For this publication, the artist walked chiefly in France, ending up in Paris standing before the last of the standard metre bars sculpted at the time of the 1789 French Revolution.
For several decades now, Hamish Fulton has been developing a practice based on walking from one point to another. A posteriori, he produces images and texts transcribing his singular experience.
His entire project is based on his attitude, on his ethical reasoning toward the world and our mercantile society. For this publication, he walked chiefly in France, ending up in Paris standing before the last of the standard metre bars sculpted at the time of the 1789 French Revolution. And for the first time, the key to one of the works of this internationally recognized artist is not to be found in a landscape summarizing his itinerary but in a symbol of the present crisis of modernity.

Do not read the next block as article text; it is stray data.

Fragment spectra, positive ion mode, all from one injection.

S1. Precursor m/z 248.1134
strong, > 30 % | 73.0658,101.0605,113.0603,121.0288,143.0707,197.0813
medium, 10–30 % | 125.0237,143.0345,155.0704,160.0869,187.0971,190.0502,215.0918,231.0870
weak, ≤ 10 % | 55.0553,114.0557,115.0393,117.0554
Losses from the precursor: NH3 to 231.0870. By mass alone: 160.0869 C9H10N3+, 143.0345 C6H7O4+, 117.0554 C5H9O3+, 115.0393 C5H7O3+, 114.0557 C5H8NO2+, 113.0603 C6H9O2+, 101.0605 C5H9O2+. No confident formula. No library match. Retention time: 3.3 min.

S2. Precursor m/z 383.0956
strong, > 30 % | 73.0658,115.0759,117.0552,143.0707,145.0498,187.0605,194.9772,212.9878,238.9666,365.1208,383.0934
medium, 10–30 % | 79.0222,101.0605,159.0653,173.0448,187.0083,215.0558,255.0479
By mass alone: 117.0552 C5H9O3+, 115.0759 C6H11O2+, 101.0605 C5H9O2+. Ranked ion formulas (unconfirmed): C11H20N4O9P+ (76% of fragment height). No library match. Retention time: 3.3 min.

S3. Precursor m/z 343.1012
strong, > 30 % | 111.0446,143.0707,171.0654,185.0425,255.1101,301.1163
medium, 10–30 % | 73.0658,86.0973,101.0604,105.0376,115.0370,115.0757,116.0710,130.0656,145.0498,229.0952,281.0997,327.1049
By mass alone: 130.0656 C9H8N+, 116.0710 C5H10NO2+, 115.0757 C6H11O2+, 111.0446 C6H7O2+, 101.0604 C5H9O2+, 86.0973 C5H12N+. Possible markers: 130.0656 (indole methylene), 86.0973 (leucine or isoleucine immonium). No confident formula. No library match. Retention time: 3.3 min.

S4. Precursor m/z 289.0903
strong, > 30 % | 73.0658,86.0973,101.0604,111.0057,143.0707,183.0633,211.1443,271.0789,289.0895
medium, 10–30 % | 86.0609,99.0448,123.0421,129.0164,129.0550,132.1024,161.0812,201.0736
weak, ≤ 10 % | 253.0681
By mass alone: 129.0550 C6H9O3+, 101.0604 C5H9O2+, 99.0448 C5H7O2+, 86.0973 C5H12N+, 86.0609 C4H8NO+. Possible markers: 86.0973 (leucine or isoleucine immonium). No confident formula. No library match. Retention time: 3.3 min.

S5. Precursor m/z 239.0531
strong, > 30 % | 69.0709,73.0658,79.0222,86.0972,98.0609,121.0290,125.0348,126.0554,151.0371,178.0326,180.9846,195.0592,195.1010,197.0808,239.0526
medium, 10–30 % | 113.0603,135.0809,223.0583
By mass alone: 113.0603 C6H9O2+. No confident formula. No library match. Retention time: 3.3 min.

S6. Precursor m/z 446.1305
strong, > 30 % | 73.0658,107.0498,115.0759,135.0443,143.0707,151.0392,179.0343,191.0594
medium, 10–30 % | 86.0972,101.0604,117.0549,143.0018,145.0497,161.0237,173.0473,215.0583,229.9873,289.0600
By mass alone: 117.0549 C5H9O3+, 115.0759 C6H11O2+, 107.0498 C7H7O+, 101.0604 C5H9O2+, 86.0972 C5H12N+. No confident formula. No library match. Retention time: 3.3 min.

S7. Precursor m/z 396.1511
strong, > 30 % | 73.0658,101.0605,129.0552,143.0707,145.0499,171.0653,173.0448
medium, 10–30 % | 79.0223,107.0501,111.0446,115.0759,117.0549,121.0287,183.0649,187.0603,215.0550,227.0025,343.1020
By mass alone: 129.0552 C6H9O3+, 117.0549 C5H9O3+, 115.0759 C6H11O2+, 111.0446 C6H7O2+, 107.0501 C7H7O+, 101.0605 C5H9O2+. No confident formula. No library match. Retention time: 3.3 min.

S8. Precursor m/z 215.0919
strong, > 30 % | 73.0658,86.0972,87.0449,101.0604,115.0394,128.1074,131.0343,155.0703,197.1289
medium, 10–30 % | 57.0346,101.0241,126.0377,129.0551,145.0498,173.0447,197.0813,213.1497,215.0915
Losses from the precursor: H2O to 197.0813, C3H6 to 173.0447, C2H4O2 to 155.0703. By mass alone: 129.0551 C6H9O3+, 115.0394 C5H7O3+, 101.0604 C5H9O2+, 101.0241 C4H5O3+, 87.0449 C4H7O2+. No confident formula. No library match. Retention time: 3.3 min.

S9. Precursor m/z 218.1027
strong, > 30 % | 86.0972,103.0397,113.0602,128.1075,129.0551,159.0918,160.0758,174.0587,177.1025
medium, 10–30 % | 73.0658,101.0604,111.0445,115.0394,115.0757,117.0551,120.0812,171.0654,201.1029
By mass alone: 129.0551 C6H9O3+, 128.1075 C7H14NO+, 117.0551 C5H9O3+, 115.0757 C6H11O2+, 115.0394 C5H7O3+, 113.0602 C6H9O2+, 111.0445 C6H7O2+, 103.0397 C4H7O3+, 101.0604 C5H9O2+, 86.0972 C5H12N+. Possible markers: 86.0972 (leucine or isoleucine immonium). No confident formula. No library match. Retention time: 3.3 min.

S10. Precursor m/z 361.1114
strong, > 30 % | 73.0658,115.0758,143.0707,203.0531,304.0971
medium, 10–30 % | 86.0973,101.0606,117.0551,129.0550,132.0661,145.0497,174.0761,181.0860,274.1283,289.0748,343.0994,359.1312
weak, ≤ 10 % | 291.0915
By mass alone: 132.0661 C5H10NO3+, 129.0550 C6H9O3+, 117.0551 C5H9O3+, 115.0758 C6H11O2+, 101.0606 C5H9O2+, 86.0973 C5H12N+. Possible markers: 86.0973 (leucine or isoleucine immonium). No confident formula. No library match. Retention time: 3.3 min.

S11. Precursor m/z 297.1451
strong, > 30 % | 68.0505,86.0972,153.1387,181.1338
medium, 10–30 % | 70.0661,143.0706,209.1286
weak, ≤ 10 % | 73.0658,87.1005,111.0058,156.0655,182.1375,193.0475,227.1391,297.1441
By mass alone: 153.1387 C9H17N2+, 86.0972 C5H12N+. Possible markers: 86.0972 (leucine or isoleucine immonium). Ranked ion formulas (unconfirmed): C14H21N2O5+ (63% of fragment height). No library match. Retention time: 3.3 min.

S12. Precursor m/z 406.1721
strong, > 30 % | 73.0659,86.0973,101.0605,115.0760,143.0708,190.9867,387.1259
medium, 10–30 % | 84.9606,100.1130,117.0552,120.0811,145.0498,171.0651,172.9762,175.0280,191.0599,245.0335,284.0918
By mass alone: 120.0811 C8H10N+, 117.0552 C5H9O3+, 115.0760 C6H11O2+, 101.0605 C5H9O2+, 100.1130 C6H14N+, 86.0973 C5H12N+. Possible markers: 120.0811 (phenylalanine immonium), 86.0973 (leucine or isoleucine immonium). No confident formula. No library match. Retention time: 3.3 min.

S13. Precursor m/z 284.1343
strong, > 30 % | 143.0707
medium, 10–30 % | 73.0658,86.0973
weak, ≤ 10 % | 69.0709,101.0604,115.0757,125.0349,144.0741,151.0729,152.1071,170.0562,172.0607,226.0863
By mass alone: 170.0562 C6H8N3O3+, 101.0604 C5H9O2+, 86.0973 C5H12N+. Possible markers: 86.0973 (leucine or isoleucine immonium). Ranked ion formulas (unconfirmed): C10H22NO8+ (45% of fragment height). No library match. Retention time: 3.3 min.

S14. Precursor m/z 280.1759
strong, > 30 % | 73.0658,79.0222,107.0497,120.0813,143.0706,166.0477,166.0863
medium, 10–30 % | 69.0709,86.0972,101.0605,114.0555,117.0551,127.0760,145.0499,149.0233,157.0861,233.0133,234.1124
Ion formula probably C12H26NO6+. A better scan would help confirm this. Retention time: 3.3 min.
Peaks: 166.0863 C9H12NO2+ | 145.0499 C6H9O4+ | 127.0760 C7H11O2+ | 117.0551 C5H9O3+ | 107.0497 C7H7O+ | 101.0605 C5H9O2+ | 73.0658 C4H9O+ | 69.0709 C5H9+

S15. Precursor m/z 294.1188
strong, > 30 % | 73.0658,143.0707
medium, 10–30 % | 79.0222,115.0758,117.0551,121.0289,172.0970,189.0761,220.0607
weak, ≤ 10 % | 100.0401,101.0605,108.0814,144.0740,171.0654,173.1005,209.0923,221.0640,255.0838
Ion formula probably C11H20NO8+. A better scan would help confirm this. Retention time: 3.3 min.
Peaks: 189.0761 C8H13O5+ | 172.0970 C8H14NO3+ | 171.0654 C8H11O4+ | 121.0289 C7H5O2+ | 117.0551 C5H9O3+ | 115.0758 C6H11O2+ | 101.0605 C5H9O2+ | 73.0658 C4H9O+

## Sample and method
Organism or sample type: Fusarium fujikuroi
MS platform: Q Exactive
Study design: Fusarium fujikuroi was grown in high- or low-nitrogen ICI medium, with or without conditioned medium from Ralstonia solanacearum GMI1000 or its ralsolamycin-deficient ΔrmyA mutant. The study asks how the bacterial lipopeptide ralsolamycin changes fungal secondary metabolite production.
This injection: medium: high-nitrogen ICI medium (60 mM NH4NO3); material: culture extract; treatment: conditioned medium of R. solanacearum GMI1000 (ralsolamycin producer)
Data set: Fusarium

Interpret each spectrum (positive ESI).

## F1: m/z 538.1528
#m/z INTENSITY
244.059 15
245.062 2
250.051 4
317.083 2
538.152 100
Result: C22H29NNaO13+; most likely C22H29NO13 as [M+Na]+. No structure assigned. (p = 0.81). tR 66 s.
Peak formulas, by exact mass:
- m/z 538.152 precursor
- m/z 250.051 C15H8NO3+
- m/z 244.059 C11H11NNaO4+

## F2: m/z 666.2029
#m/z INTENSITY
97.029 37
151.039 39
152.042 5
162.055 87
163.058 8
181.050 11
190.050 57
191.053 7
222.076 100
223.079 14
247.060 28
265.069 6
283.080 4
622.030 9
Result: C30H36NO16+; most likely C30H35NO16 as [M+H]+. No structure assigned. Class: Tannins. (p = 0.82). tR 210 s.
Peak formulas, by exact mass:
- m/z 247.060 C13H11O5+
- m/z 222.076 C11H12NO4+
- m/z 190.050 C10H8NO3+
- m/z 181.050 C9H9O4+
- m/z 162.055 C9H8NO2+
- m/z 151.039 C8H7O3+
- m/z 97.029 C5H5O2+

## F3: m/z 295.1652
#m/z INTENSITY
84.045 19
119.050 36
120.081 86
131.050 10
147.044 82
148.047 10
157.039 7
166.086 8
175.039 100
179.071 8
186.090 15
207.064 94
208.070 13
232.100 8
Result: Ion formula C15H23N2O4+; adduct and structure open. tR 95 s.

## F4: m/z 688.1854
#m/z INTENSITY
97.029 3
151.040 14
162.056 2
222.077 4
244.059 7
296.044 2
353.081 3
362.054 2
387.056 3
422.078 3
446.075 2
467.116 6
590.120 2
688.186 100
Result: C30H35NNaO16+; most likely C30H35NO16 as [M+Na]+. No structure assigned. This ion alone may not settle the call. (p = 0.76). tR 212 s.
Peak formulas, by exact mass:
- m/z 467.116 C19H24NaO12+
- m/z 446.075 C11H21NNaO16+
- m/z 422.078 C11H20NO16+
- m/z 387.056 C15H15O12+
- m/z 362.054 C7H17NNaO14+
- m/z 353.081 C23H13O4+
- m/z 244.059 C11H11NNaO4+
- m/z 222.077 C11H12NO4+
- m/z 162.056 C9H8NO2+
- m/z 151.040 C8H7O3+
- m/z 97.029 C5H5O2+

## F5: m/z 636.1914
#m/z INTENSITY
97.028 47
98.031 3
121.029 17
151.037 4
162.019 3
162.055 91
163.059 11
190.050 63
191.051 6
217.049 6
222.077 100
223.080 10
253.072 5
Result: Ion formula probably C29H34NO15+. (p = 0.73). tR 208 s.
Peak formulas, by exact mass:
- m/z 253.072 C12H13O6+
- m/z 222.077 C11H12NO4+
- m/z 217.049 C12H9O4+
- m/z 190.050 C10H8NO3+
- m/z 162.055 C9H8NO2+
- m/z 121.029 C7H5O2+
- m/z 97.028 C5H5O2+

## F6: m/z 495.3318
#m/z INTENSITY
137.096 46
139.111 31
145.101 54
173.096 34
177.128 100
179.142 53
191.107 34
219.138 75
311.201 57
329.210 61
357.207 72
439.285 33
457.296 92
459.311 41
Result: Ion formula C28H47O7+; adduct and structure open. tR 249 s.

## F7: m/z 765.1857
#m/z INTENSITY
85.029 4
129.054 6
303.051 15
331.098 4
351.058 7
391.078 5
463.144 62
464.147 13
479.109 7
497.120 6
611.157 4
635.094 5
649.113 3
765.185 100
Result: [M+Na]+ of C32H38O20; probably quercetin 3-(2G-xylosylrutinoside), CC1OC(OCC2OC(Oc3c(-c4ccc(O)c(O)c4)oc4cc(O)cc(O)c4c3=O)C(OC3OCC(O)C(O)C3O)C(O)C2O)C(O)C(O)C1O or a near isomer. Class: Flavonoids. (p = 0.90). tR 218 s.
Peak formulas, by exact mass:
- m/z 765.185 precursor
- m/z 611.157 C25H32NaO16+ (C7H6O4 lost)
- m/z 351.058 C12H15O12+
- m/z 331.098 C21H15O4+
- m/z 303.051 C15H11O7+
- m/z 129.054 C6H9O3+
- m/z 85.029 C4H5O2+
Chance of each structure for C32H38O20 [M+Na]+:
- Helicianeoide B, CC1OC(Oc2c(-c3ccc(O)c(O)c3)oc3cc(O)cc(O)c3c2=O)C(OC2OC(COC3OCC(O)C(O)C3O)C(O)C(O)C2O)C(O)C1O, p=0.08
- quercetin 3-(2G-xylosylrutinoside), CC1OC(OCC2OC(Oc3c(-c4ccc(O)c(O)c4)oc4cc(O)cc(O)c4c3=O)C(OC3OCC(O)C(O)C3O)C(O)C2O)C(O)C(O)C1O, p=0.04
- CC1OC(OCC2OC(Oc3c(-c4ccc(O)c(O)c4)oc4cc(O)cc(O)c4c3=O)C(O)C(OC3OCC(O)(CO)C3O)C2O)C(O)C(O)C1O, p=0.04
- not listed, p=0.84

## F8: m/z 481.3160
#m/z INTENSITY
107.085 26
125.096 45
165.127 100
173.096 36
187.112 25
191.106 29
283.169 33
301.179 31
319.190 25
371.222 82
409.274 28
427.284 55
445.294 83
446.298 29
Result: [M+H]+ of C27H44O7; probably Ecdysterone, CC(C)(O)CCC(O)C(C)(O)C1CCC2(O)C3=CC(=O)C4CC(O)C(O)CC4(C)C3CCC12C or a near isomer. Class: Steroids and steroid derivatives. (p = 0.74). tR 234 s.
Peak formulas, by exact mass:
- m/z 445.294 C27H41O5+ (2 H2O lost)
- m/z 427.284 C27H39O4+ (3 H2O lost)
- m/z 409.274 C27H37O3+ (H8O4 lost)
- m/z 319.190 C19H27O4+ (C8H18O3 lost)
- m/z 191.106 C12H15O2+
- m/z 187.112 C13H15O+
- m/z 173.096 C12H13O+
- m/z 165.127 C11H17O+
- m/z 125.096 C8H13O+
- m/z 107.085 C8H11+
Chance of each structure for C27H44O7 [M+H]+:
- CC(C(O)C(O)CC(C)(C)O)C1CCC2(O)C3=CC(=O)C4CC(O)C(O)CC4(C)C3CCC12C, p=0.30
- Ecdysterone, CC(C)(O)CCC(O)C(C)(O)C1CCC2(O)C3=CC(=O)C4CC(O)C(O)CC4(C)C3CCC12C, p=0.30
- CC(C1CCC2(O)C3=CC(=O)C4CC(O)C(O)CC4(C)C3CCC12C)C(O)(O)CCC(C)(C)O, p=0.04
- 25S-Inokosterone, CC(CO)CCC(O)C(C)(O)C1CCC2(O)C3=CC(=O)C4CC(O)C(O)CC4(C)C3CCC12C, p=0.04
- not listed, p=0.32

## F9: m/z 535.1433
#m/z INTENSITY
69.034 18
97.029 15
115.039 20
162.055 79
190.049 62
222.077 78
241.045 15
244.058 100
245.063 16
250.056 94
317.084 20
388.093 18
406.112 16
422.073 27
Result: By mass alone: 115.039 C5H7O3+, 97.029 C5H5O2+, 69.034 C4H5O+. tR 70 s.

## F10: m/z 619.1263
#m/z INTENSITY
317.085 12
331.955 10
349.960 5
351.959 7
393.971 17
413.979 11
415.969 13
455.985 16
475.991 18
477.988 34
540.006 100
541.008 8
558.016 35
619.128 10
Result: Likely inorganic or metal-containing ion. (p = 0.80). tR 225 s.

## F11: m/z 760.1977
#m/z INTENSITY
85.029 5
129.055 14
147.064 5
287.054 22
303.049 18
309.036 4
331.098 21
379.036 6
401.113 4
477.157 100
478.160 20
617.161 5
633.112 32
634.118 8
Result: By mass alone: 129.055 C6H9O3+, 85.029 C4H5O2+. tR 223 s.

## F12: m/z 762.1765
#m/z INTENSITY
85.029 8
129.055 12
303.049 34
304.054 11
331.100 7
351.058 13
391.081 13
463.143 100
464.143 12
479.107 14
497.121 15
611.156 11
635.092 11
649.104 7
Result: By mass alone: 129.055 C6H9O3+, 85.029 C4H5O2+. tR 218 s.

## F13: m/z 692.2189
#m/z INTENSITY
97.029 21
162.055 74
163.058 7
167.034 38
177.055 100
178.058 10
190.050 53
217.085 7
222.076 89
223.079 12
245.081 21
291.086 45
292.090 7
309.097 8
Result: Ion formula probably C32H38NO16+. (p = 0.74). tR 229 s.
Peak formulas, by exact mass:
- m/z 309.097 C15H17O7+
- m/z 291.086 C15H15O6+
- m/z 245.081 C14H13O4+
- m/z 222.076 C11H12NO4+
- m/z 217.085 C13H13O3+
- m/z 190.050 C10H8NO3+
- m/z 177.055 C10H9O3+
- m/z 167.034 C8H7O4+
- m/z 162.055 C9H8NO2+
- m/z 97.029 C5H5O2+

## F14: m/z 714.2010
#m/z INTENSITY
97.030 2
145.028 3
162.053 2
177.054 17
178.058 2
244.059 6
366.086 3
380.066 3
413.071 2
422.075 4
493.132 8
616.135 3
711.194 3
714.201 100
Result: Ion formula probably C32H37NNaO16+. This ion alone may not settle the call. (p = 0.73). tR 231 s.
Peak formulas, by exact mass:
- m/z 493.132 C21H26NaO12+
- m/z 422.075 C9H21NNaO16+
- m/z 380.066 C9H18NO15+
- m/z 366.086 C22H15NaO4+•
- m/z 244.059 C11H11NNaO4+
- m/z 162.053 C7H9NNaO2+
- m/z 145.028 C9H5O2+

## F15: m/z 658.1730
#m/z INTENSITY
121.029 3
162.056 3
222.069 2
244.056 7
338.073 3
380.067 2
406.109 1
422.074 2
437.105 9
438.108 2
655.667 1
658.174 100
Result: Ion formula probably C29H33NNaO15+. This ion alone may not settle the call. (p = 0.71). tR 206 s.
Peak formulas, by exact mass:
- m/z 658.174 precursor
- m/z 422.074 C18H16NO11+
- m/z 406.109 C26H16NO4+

This publication consists of two separate works.
The first is a life-size colour photograph of the standard metre bar, with a recounting of all the steps of his French journey in detail.
The second one is in black and white. It works as a synthesis between performance, land art, poetry and photography.
Published in collaboration with Le Néant Éditeur, these two are the first multiple works by the artist in France for 15 years.
|Size||153 x 105 cm|
|Justification||Signed and numbered|
|Technique||1 photograph on paper Canson Baryta 310 g|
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